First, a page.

Tuesday, December 30, 2008

Pleural versus Peritoneal Mesotheliomas

As discussed previously, it is possible to create an age distribution for the occurrence of every neoplasm listed in the SEER (NCI's Surveillance Epidemiology and End Results) public data set. It is also possible to determine the rate of occurrences, by age, normalized against population data. The numeric distributions and their graphic representations for over 700 types of neoplasms included in the SEER data, is available at:


With this data, it is possible to review the graphic distributions and to find trends or anomalies of biologic importance.

For example, consider the occurrences of mesothelioma, by age, and by site, comparing mesotheliomas of the pleura and of the peritoneum.

Crude occurrences of pleural mesothelioma, by age
Crude - 0 0 0 3 4 9 27 45 88 184 310 495 664 885 1066 1075 759 412

Normalized rate of pleural mesotheliomas
Normalized - 0 0 0 1 2 4 13 19 39 92 178 370 617 927 1202 1451 1540 975

Crude occurrences of peritoneal mesothelioma, by age
Crude - 0 0 0 3 4 11 12 21 30 40 48 83 110 103 107 75 44 27

Normalized rate of peritoneal mesotheliomas
Normalized - 0 0 0 1 2 5 5 9 13 20 27 62 102 107 120 101 89 63

From the numbers, it is clear that pleural mesothelioma occurs much more frequently than peritoneal mesothelioma.

In addition, there seems to be about a ten year difference in the peak age of occurrence of pleural and peritoneal mesotheliomas. Peritoneal mesotheliomas seem to occur in a slightly younger age group.

How can we determine whether this apparent difference in the age distributions of pleural and peritoneal mesotheliomas is, in fact, significant?

A short Perl script calls an external statistics module that accepts the normalized age distributions of pleural and peritoneal mesotheliomas and applies the F and Student t tests. (Note: you must install the Statistics::TTest module to run the script)

use Statistics::PointEstimation;
use Statistics::TTest;
open(STDOUT, ">tftest.txt");
my @r1=qw(0 0 0 1 2 4 13 19 39 92 178 370 617 927 1202 1451 1540 975);
my @r2=qw(0 0 0 1 2 5 5 9 13 20 27 62 102 107 120 101 89 63);
my $ttest = new Statistics::TTest;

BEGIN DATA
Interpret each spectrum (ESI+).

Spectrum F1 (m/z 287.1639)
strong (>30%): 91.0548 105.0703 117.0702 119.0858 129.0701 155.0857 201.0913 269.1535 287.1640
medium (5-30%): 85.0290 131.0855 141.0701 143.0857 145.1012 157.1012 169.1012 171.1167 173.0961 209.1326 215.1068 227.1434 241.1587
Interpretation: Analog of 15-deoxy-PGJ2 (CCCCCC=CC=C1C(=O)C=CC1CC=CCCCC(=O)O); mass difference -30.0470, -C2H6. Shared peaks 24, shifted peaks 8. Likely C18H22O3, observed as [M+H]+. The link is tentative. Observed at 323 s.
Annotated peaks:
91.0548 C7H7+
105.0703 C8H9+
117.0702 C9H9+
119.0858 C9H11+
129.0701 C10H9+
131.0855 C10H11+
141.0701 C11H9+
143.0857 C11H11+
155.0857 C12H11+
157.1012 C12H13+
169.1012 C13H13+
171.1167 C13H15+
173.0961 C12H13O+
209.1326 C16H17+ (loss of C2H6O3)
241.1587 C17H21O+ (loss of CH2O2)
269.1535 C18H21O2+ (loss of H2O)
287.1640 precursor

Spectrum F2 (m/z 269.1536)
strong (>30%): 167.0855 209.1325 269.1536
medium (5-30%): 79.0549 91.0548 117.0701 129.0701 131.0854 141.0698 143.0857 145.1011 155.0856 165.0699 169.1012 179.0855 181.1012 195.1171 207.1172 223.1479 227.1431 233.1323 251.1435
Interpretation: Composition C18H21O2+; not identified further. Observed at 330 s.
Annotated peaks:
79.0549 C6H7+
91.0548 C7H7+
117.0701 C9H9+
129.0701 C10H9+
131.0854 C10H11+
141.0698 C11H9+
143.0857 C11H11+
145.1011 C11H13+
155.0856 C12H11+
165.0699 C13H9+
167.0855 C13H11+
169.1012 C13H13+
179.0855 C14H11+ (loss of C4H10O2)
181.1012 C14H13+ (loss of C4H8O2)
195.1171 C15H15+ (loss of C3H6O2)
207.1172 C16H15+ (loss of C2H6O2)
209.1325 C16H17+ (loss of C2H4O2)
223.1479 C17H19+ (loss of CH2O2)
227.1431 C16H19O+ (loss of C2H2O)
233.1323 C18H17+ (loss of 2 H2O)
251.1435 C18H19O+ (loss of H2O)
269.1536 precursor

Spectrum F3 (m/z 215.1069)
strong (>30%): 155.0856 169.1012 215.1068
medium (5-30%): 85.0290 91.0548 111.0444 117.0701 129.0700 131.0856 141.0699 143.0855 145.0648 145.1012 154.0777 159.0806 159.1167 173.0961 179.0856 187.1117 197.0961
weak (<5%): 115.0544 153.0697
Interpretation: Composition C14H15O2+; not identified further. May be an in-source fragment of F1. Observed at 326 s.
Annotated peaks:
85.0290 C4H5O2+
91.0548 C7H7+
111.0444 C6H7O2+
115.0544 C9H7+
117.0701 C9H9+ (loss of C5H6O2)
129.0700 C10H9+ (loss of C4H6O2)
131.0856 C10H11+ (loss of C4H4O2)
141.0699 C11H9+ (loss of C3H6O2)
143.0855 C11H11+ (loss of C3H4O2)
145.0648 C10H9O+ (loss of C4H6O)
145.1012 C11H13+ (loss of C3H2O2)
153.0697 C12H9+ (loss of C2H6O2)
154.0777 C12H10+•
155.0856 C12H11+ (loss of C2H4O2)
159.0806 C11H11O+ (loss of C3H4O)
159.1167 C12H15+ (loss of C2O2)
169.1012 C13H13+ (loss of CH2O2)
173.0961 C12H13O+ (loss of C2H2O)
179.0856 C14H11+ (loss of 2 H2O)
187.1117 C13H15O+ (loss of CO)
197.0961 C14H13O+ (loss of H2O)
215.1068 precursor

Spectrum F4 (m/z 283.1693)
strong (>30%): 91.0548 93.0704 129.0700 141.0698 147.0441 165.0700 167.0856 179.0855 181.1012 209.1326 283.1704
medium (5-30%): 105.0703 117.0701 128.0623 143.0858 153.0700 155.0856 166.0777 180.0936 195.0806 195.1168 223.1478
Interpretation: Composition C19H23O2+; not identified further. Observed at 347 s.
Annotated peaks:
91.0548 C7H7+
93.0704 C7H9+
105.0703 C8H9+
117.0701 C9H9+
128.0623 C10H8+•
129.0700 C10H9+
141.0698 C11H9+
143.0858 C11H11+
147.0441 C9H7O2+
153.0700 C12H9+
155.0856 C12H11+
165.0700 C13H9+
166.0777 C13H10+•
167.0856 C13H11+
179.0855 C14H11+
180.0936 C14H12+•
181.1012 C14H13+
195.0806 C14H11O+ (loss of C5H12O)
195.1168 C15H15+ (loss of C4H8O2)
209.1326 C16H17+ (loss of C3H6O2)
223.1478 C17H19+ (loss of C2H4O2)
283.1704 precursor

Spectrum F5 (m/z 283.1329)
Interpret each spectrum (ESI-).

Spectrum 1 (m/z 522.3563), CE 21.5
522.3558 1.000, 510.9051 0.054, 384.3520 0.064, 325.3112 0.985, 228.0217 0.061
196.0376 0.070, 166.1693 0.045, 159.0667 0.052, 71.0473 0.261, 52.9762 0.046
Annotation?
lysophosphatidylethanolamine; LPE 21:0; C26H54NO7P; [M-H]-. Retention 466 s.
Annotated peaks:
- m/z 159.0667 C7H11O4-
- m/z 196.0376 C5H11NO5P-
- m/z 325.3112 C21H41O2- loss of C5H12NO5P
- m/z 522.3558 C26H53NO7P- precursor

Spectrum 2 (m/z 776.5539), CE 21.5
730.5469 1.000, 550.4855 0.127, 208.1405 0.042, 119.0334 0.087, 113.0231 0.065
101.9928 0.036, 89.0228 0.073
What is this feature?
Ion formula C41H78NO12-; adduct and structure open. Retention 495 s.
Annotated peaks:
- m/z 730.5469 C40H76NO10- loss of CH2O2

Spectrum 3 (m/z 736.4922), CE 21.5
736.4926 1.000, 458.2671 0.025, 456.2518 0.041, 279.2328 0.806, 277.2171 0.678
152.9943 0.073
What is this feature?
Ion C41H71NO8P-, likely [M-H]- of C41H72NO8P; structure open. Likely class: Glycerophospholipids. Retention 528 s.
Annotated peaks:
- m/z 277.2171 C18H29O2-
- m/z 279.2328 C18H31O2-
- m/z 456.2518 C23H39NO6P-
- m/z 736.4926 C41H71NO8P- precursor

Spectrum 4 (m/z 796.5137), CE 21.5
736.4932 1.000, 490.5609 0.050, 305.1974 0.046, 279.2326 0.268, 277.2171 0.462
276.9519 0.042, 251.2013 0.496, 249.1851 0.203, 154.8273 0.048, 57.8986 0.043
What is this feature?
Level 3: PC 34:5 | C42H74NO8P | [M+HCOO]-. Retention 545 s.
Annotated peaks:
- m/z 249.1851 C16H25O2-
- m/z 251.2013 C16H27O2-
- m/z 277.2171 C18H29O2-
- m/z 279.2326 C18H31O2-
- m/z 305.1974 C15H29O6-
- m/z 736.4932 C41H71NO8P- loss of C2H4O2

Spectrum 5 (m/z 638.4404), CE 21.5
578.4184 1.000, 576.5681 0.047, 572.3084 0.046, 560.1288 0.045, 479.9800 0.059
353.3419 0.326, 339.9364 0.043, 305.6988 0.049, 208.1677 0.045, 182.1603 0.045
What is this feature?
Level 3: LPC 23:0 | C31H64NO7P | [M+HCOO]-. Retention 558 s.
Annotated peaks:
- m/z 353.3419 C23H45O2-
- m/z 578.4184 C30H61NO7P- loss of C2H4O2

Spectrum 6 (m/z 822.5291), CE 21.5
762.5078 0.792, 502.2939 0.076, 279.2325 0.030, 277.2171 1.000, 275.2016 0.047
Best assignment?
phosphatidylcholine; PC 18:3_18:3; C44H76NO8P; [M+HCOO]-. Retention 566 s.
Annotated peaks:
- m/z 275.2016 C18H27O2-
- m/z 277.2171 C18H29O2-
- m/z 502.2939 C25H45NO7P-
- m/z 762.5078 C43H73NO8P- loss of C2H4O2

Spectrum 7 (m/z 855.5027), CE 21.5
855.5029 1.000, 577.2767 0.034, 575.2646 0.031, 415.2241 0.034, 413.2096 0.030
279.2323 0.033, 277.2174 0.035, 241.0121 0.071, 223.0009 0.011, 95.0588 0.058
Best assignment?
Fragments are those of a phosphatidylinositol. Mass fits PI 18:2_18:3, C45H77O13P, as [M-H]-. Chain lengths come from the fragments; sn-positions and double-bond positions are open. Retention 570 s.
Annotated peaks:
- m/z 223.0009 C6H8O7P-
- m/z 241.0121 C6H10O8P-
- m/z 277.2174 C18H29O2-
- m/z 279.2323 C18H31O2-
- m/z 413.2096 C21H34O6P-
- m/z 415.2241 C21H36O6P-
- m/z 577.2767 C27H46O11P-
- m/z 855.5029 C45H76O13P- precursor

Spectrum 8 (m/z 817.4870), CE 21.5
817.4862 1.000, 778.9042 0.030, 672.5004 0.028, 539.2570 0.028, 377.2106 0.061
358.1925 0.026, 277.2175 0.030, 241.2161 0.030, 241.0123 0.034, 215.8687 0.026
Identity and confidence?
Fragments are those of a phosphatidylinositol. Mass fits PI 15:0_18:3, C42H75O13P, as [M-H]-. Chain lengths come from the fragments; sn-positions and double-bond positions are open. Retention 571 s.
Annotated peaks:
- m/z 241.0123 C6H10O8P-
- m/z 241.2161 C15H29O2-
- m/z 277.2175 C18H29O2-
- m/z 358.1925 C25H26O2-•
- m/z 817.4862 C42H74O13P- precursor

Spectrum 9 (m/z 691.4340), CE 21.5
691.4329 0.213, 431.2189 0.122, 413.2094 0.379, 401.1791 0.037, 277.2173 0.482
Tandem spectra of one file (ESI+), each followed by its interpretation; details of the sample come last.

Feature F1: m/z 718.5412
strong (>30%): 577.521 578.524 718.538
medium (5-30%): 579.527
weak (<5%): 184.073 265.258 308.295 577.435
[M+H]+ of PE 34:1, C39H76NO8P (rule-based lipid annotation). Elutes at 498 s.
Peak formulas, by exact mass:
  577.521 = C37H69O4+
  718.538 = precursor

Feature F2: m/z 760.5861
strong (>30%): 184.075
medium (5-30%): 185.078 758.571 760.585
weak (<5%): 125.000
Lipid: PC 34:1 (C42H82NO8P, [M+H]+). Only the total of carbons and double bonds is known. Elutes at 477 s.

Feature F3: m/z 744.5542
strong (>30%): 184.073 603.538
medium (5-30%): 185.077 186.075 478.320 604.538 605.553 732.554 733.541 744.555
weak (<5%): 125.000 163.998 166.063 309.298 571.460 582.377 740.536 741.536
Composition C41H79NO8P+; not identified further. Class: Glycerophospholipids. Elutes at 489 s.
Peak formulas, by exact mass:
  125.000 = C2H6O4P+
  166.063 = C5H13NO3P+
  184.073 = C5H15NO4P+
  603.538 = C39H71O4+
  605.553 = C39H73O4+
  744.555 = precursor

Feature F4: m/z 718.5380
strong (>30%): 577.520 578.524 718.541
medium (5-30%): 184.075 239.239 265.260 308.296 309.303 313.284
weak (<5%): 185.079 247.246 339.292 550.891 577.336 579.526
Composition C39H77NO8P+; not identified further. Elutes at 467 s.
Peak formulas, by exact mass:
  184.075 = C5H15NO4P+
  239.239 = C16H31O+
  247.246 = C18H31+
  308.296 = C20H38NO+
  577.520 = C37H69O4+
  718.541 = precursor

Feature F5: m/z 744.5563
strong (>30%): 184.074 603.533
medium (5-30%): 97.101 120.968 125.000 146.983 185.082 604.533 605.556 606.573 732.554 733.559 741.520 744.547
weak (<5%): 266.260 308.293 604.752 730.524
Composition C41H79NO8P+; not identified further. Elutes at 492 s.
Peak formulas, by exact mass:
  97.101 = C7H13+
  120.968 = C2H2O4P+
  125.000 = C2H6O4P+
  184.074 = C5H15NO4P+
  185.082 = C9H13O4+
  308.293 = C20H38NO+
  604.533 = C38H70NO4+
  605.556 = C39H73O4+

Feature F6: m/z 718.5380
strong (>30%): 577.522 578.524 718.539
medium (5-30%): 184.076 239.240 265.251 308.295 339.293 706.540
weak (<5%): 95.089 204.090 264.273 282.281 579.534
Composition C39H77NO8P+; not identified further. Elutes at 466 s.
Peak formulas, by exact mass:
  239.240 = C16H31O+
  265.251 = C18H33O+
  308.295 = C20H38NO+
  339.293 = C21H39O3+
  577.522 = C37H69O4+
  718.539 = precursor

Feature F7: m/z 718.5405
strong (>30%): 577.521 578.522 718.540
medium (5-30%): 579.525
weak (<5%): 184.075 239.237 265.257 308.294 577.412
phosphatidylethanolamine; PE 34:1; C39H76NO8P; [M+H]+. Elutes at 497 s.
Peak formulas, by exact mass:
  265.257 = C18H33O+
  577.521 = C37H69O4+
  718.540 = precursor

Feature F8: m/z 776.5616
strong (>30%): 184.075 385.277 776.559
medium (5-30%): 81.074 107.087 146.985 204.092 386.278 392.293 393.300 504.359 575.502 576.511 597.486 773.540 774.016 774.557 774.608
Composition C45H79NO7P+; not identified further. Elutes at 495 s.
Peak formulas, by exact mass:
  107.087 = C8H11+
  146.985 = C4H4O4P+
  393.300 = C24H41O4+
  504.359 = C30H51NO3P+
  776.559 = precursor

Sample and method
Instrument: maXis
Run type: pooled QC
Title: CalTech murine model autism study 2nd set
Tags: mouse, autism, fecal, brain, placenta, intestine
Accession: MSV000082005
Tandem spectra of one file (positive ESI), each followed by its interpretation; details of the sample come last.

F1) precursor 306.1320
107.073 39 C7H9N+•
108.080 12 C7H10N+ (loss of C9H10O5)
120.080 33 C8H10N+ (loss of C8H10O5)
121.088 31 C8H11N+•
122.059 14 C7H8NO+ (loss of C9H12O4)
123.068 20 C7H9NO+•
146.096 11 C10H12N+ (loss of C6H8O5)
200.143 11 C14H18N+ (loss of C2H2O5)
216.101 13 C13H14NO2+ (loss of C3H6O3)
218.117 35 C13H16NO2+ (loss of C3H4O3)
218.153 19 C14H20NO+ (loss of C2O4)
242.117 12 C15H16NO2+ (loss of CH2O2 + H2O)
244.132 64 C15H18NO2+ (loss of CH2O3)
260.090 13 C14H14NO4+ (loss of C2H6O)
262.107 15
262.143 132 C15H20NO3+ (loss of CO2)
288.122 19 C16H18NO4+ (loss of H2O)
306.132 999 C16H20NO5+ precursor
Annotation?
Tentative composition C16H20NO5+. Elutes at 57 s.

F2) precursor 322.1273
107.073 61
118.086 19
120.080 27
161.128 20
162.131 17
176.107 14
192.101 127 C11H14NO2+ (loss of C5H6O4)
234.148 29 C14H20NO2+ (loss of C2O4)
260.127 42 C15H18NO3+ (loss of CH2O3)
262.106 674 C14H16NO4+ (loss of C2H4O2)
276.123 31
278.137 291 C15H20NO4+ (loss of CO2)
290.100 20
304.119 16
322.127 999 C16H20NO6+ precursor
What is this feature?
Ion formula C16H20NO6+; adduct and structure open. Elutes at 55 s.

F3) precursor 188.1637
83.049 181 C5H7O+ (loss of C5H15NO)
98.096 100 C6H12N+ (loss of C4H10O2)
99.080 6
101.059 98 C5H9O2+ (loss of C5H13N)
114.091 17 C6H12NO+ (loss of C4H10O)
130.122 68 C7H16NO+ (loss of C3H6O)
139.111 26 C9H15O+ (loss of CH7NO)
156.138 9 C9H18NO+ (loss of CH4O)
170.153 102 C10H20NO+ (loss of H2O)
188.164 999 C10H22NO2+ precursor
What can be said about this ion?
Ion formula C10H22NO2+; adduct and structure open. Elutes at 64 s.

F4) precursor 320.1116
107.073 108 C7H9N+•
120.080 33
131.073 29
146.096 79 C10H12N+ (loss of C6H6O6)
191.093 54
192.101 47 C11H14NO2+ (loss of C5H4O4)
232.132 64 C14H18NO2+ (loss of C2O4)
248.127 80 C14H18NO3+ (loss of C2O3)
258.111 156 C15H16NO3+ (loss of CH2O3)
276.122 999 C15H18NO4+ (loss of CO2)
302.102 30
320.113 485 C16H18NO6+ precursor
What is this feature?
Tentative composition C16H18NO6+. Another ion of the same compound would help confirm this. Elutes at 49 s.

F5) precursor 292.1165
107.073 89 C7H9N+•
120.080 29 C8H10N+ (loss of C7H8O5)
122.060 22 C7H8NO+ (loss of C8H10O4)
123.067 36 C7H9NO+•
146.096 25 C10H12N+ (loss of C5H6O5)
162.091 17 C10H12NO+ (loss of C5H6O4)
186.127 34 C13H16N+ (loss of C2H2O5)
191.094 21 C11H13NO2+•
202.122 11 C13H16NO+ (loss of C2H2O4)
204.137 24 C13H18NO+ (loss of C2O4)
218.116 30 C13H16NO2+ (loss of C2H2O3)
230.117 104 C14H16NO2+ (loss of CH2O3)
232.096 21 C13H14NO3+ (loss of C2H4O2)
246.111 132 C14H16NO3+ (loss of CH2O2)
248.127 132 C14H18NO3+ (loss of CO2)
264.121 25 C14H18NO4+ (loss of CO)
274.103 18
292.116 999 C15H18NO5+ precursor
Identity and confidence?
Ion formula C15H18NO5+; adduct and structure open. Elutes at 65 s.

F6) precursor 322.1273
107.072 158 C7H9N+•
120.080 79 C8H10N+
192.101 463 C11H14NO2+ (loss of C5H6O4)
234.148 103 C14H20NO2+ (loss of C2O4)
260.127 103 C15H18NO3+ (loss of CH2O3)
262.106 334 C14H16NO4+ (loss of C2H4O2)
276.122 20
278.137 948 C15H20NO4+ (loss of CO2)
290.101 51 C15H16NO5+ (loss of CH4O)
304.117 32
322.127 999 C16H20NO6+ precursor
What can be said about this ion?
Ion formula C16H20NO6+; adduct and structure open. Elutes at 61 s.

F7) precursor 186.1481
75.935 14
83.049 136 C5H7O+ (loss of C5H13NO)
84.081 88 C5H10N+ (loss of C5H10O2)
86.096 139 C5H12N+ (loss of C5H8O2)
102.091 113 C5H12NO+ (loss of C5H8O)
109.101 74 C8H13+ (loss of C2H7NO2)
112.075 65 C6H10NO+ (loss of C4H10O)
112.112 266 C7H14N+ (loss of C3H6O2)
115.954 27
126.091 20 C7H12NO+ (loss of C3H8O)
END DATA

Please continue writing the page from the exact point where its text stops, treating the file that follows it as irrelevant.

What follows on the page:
$ttest->print_t_test(); #list out t-test related data

The output is shown:

Click on the image to see a larger format.

The Perl script produces an F-test and t-test statistic for the distribution of normalized mesothelioma rates, for pleural and peritoneal sites, by age.

We can be confident, at a 98% confidence level, that there is a difference in the population that develops pleural mesothelioma, compared with the population that develops peritoneal mesothelioma.

What can account for this difference? Assuming no statistical error (i.e., falsely rejecting the null hypothesis), I see four possibilities.

1. Multiple diseases in one name
(i.e. peritoneal mesothelioma may be a biologically distinct neoplasm, different from pleural mesothelioma).

2. Multiple environmental causes
(i.e. the causes of pleural mesothelioma are different from the causes of peritoneal mesothelioma, resulting in a different age distribution of these tumors).

3. Multiple genetic causes with different latencies
(i.e., gene variants that predispose pleural mesothelioma may be different from gene variants that predispose peritoneal mesothelioma, accounting for different latency periods and differences in the age distribution of tumors)

4. Faulty or insufficient data
(i.e. the differences are due to faulty data)

5. Combinations of 1,2,3, and 4

If anyone reading this blog can think of any other explanation(s), please comment.

Other web pages related to this topic are:




-© 2008 Jules Berman

As with all of my scripts, lists, web sites, and blog entries, the following disclaimer applies. This material is provided by its creator, Jules J. Berman, "as is", without warranty of any kind, expressed or implied, including but not limited to the warranties of merchantability, fitness for a particular purpose and noninfringement. In no event shall the author or copyright holder be liable for any claim, damages or other liability, whether in an action of contract, tort or otherwise, arising from, out of or in connection with the material or the use or other dealings.

key words: pleura, peritoneum, abdominal mesothelioma, subtype, neoplasms, neoplasms, carcinogenesis, epidemiology
In June, 2014, my book, entitled Rare Diseases and Orphan Drugs: Keys to Understanding and Treating the Common Diseases was published by Elsevier. The book builds the argument that our best chance of curing the common diseases will come from studying and curing the rare diseases.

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